Project Area: Mentoring Scheme for Young People with Autism Spectrum Conditions
Lead Researcher: Dr Nicola Martin
Institution: London South Bank University
Status: Funding secured, in set up phase
This two-year pilot study will establish a tailored mentoring scheme, designed with input from people with autism and their carers, and evaluate its effectiveness in improving the mental health and wellbeing of young adults aged 16-24 with Asperger syndrome (AS) or High Functioning Autism (HFA). It aims to identify whether or not mentoring has potential to be an effective intervention for this group.
Should mentoring prove to be promising as an intervention for this group the aim is to use the findings to stimulate investment in further more in-depth research and development. If not, they will help to prevent wasteful further investment in this area, and allow research to focus on other more promising interventions.
About mentoring: Download What should I expect from mentoring? | Mentoring for adults on the autism spectrum [recruitment poster]
Welcome to the Cygnet Mentoring Pilot Project. We will regularly update this page with news about the project, guest blogs and details of conference presentations and publications.
8th July 2015 - Damian Milton spoke at the Research Autism 'Creating an Autism Friendly World' conference about the mentoring scheme. Friends of Research Autism and conference attendees can download the presentation here.
6th August 2015 - Research Assistants Damian Milton and Gemma Dawkins took part in an online Q&A. You can read the transcript here.
A two-year pilot study to:
Once thought to be a rare 'disorder', the term autism is now used to encompass a wide spectrum of neurological developmental diversity, said to affect 1 in 100 people (NAS, 2014). Autism refers to differences in neurological development and cognition, affecting the way someone perceives the world and thus their interactions with others.
The National Audit Office's (2009) report Supporting People with Autism through Adulthood highlighted the dearth of services for adults on the spectrum, and the negative impact this has on this group with only 12% in full-time paid employment and 70% with additional mental health problems.
At the 2007 forum 'Successful Futures for Adults with Autism' there was a common feeling amongst participants that existing models of support for adults on the autism spectrum were not helpful. Many said that they would want a one-one, time-limited, goal-oriented model of support, akin to life coaching or mentoring.
Various mentoring schemes have been made available in some parts of the UK, yet specialist schemes for people on the autism spectrum are still rare, and research on the topic rarer still.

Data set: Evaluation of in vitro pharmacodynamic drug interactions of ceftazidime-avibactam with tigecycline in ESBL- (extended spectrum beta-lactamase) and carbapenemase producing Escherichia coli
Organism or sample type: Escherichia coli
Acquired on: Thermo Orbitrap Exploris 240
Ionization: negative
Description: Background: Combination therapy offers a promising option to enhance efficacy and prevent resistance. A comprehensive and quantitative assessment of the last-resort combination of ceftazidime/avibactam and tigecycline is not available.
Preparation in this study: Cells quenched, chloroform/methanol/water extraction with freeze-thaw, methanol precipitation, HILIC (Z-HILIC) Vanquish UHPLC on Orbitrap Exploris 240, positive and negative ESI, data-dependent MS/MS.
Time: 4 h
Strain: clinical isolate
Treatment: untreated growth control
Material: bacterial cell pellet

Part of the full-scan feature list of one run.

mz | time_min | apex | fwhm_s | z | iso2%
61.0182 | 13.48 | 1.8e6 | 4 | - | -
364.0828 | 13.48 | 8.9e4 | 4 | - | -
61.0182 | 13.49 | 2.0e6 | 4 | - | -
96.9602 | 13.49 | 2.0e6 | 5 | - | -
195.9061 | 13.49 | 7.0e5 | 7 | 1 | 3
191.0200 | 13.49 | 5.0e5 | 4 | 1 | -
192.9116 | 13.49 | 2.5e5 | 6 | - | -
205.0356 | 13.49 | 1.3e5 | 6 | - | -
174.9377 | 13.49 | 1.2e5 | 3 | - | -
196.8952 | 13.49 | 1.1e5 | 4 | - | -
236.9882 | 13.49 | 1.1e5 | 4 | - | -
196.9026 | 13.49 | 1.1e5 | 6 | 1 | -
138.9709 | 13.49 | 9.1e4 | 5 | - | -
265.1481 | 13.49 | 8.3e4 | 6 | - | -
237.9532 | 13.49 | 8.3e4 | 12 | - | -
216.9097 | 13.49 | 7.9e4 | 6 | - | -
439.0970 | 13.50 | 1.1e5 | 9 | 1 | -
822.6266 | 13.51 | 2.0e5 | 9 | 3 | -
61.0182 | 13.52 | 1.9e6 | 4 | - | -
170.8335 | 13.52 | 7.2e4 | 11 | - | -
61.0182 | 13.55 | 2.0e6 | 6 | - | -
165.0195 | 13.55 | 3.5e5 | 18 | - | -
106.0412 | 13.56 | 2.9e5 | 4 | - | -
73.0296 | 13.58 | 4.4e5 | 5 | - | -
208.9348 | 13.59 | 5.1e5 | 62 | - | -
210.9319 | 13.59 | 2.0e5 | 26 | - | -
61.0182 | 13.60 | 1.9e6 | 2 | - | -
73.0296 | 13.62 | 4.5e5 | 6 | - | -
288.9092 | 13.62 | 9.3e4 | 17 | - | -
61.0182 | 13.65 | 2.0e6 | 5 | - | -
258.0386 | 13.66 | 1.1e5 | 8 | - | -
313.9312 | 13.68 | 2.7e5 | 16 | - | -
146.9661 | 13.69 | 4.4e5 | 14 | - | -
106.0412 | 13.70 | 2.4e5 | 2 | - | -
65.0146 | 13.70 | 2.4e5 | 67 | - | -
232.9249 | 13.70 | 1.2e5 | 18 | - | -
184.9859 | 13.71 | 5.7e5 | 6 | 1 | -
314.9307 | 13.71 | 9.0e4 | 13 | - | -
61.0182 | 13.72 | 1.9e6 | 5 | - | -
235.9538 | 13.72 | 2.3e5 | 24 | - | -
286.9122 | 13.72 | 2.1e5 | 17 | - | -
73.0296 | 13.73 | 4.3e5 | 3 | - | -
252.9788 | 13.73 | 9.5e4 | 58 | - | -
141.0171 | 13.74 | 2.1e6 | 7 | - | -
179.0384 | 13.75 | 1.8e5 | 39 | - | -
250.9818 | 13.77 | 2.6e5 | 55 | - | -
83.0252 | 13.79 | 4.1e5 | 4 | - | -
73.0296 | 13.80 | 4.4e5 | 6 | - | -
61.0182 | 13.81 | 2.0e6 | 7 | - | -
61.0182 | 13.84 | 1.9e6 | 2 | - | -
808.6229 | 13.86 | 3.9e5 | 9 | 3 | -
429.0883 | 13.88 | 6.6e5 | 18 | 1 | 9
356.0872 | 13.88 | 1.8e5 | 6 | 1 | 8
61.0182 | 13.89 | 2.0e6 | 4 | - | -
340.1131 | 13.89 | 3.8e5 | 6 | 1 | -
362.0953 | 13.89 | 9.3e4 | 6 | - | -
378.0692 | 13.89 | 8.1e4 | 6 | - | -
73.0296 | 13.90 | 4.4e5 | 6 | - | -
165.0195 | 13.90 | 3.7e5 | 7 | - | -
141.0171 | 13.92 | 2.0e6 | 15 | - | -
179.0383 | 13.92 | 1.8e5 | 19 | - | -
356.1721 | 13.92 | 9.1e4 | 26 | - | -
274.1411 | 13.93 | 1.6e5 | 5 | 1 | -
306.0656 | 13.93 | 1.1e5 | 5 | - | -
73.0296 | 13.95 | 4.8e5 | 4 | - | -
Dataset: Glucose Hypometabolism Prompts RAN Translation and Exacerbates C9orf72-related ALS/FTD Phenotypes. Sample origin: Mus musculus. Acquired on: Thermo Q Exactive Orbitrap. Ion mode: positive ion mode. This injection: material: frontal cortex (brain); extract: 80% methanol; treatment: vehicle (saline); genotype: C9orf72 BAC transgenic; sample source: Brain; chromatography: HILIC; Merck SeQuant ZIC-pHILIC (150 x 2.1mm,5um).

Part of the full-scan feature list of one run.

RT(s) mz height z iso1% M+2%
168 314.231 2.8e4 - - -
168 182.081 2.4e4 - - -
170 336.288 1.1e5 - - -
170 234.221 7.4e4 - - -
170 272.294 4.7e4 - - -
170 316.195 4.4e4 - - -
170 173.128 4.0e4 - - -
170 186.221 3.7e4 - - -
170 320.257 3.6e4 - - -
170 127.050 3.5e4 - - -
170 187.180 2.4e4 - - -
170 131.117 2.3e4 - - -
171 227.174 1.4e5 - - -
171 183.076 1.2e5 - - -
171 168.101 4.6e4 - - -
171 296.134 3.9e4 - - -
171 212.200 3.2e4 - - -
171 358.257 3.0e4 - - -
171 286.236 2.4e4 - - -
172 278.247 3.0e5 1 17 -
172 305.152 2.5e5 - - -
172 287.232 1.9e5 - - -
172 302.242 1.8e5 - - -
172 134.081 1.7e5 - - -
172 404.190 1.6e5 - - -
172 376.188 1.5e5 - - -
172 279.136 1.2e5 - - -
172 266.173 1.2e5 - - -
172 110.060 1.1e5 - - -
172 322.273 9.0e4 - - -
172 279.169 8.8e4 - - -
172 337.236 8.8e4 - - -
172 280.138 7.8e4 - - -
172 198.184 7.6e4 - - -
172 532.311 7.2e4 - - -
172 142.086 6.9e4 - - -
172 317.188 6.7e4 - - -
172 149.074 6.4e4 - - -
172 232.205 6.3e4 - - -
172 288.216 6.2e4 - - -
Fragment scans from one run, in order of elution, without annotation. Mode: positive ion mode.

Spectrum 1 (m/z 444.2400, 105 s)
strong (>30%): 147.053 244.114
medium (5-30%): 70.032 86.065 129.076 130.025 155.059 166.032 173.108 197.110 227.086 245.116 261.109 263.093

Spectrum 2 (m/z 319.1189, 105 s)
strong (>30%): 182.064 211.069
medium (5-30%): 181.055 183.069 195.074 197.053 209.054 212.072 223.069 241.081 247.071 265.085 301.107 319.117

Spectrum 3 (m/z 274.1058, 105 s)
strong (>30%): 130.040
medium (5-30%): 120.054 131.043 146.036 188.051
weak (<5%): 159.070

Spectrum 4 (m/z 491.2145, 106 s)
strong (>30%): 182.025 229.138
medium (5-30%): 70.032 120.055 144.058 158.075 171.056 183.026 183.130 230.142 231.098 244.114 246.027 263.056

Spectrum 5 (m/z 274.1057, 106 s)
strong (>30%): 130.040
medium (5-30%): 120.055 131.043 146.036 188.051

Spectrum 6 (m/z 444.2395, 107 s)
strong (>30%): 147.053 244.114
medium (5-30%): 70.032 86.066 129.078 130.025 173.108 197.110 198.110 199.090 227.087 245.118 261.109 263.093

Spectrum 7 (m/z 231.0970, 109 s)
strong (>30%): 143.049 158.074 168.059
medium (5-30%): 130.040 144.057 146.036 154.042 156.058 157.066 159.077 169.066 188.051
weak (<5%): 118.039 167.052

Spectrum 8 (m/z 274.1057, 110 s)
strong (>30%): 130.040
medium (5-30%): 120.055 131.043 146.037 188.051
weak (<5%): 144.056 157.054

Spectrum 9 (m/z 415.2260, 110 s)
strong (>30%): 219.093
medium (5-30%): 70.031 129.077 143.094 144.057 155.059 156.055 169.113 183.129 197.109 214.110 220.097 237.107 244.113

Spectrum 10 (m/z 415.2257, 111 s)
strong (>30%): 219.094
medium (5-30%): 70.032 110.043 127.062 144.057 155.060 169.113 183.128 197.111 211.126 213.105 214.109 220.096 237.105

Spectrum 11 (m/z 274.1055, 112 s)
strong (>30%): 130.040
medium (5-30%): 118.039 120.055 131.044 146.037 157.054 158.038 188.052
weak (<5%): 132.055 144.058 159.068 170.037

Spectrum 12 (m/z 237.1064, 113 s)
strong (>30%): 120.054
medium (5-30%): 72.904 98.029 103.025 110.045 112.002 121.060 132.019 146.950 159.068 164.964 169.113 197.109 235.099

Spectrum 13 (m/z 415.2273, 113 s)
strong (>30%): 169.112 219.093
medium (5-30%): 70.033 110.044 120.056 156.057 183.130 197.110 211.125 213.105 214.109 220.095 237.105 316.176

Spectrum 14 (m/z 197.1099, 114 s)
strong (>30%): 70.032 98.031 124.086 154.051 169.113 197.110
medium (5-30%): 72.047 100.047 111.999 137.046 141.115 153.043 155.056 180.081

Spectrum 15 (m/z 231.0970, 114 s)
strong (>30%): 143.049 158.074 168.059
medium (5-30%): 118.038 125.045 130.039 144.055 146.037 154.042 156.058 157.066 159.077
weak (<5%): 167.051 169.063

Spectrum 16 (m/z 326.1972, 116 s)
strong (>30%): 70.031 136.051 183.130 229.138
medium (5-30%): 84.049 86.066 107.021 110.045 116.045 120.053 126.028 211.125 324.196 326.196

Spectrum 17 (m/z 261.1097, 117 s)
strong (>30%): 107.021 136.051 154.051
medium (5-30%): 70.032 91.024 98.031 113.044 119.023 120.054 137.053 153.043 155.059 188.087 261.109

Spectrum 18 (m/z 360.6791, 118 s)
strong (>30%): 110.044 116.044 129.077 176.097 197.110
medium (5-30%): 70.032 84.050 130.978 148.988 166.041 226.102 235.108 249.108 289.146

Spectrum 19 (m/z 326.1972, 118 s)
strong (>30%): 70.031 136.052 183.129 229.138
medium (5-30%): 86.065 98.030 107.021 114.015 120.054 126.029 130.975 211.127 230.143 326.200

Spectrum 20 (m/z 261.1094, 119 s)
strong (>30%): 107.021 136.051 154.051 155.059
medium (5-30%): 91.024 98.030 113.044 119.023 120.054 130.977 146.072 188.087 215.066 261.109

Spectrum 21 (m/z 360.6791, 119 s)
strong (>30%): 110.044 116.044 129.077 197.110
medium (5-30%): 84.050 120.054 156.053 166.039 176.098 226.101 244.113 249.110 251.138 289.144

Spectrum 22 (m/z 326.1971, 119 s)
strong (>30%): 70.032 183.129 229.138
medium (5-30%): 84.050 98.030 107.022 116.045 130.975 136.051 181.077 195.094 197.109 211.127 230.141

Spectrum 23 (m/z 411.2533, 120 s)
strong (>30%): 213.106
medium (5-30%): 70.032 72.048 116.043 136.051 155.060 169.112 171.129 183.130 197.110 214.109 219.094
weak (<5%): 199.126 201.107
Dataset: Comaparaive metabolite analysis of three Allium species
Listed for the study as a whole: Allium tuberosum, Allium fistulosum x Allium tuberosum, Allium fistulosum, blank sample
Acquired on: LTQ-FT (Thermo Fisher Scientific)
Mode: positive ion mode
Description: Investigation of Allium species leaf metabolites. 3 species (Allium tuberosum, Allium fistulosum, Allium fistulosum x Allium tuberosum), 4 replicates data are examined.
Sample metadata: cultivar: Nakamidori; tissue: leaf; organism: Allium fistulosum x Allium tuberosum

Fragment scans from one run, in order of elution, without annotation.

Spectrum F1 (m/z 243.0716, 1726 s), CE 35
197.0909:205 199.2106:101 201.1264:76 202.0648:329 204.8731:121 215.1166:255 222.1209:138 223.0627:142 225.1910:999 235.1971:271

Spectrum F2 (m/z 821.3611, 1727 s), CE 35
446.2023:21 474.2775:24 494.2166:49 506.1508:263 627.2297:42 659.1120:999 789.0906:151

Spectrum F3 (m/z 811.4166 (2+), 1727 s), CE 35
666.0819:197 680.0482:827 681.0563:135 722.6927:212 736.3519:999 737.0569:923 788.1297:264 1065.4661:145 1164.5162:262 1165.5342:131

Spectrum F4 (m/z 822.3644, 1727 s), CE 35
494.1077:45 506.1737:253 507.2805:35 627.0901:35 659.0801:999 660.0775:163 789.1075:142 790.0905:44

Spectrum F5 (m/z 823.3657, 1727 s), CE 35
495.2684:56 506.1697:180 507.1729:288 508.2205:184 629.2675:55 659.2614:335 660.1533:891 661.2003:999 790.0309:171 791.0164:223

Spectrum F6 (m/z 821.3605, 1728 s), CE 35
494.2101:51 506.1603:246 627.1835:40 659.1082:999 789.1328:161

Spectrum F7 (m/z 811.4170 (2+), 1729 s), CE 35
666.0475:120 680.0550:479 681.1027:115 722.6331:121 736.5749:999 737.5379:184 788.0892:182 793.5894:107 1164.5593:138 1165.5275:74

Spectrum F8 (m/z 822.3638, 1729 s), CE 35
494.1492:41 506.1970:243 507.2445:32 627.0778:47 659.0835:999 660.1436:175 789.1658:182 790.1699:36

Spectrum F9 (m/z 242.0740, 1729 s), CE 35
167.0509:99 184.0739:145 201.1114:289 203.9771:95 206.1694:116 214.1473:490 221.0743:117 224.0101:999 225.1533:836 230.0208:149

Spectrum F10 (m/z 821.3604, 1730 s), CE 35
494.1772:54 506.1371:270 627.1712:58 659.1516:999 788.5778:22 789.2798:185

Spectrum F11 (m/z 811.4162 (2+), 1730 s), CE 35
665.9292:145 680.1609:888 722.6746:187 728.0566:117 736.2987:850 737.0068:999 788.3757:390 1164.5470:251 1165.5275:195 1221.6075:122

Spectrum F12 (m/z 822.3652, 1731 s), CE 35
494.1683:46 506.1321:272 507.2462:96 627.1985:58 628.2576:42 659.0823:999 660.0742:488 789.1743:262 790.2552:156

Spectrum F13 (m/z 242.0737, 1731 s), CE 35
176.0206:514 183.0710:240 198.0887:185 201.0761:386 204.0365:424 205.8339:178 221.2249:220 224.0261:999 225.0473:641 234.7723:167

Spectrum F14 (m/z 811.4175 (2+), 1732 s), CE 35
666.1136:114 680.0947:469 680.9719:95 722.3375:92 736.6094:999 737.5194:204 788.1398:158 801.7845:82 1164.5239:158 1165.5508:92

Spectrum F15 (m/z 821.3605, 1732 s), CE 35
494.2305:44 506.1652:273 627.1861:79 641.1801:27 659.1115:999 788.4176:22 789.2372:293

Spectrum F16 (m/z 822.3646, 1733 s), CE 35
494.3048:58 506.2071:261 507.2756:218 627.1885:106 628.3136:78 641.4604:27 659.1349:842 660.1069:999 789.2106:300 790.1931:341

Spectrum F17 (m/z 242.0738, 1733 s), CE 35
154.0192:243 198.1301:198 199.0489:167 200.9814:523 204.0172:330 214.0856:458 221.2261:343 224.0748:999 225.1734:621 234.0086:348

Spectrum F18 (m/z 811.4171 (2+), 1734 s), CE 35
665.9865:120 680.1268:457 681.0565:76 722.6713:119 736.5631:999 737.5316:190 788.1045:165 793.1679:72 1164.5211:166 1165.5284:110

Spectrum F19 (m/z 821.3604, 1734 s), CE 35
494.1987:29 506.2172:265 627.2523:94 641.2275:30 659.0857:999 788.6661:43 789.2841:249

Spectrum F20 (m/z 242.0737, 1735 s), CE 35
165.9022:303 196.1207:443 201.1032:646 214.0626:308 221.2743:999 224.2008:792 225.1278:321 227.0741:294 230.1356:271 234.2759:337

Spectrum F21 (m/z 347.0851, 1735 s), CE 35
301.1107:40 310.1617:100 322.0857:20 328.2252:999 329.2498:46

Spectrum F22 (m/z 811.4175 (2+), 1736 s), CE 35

An advisory board consisting of people on the autism spectrum and people working in relevant specialist services is inputting into the design of a specialist training package for mentors of people on the autism spectrum.
A minimum of 12 mentors will receive this training and be matched with mentees. Mentees and mentors will collaboratively come up with goals for mentoring. Mentoring will then take place for six months. Various measures will be used to assess its effectiveness and gain the views of mentees and mentors on their experiences of participating in the programme.
Dr. Martin is Principal Lecturer in the Department of Education at London South Bank University, and an Honorary Visiting Fellow at The University of Cambridge working with Professor Simon Baron-Cohen. She was formerly Director of Wellbeing and Disability Services at the London School of Economics (LSE). Prior to this she was a Principal Lecturer at Sheffield Hallam University leading the Centre for Disability and Diversity Studies and The Autism Centre.
Nicola has a very strong commitment to disability equality as a human rights issue and important aspect of social justice. She has worked in education with disabled people across the age range continually since 1976, has 4 relevant degrees, a range of specialist qualifications and a string of publications which articulate a social model perspective on disability. Her research interests include inclusive practice in further and higher education, emancipatory work with students who have Asperger syndrome, and disability discrimination in performing arts.
Damian is currently studying for a doctorate with the Autism Centre for Educational Research at the University of Birmingham.
He is a member of the programme board for the Autism Education Trust, and a member of the scientific and advisory committee for Research Autism. Damian also works for the National Autistic Society as Head of Autism Knowledge and Expertise (adults and community).
He holds a number of academic qualifications in a range of subjects including Sociology, Philosophy, Psychology, Education, and has a number of years of experience as a lecturer in both FE and HE. Damian's interest in autism began when his son was diagnosed in 2005 as autistic at the age of two. Damian was also diagnosed with Asperger syndrome in 2009 at the age of thirty-six.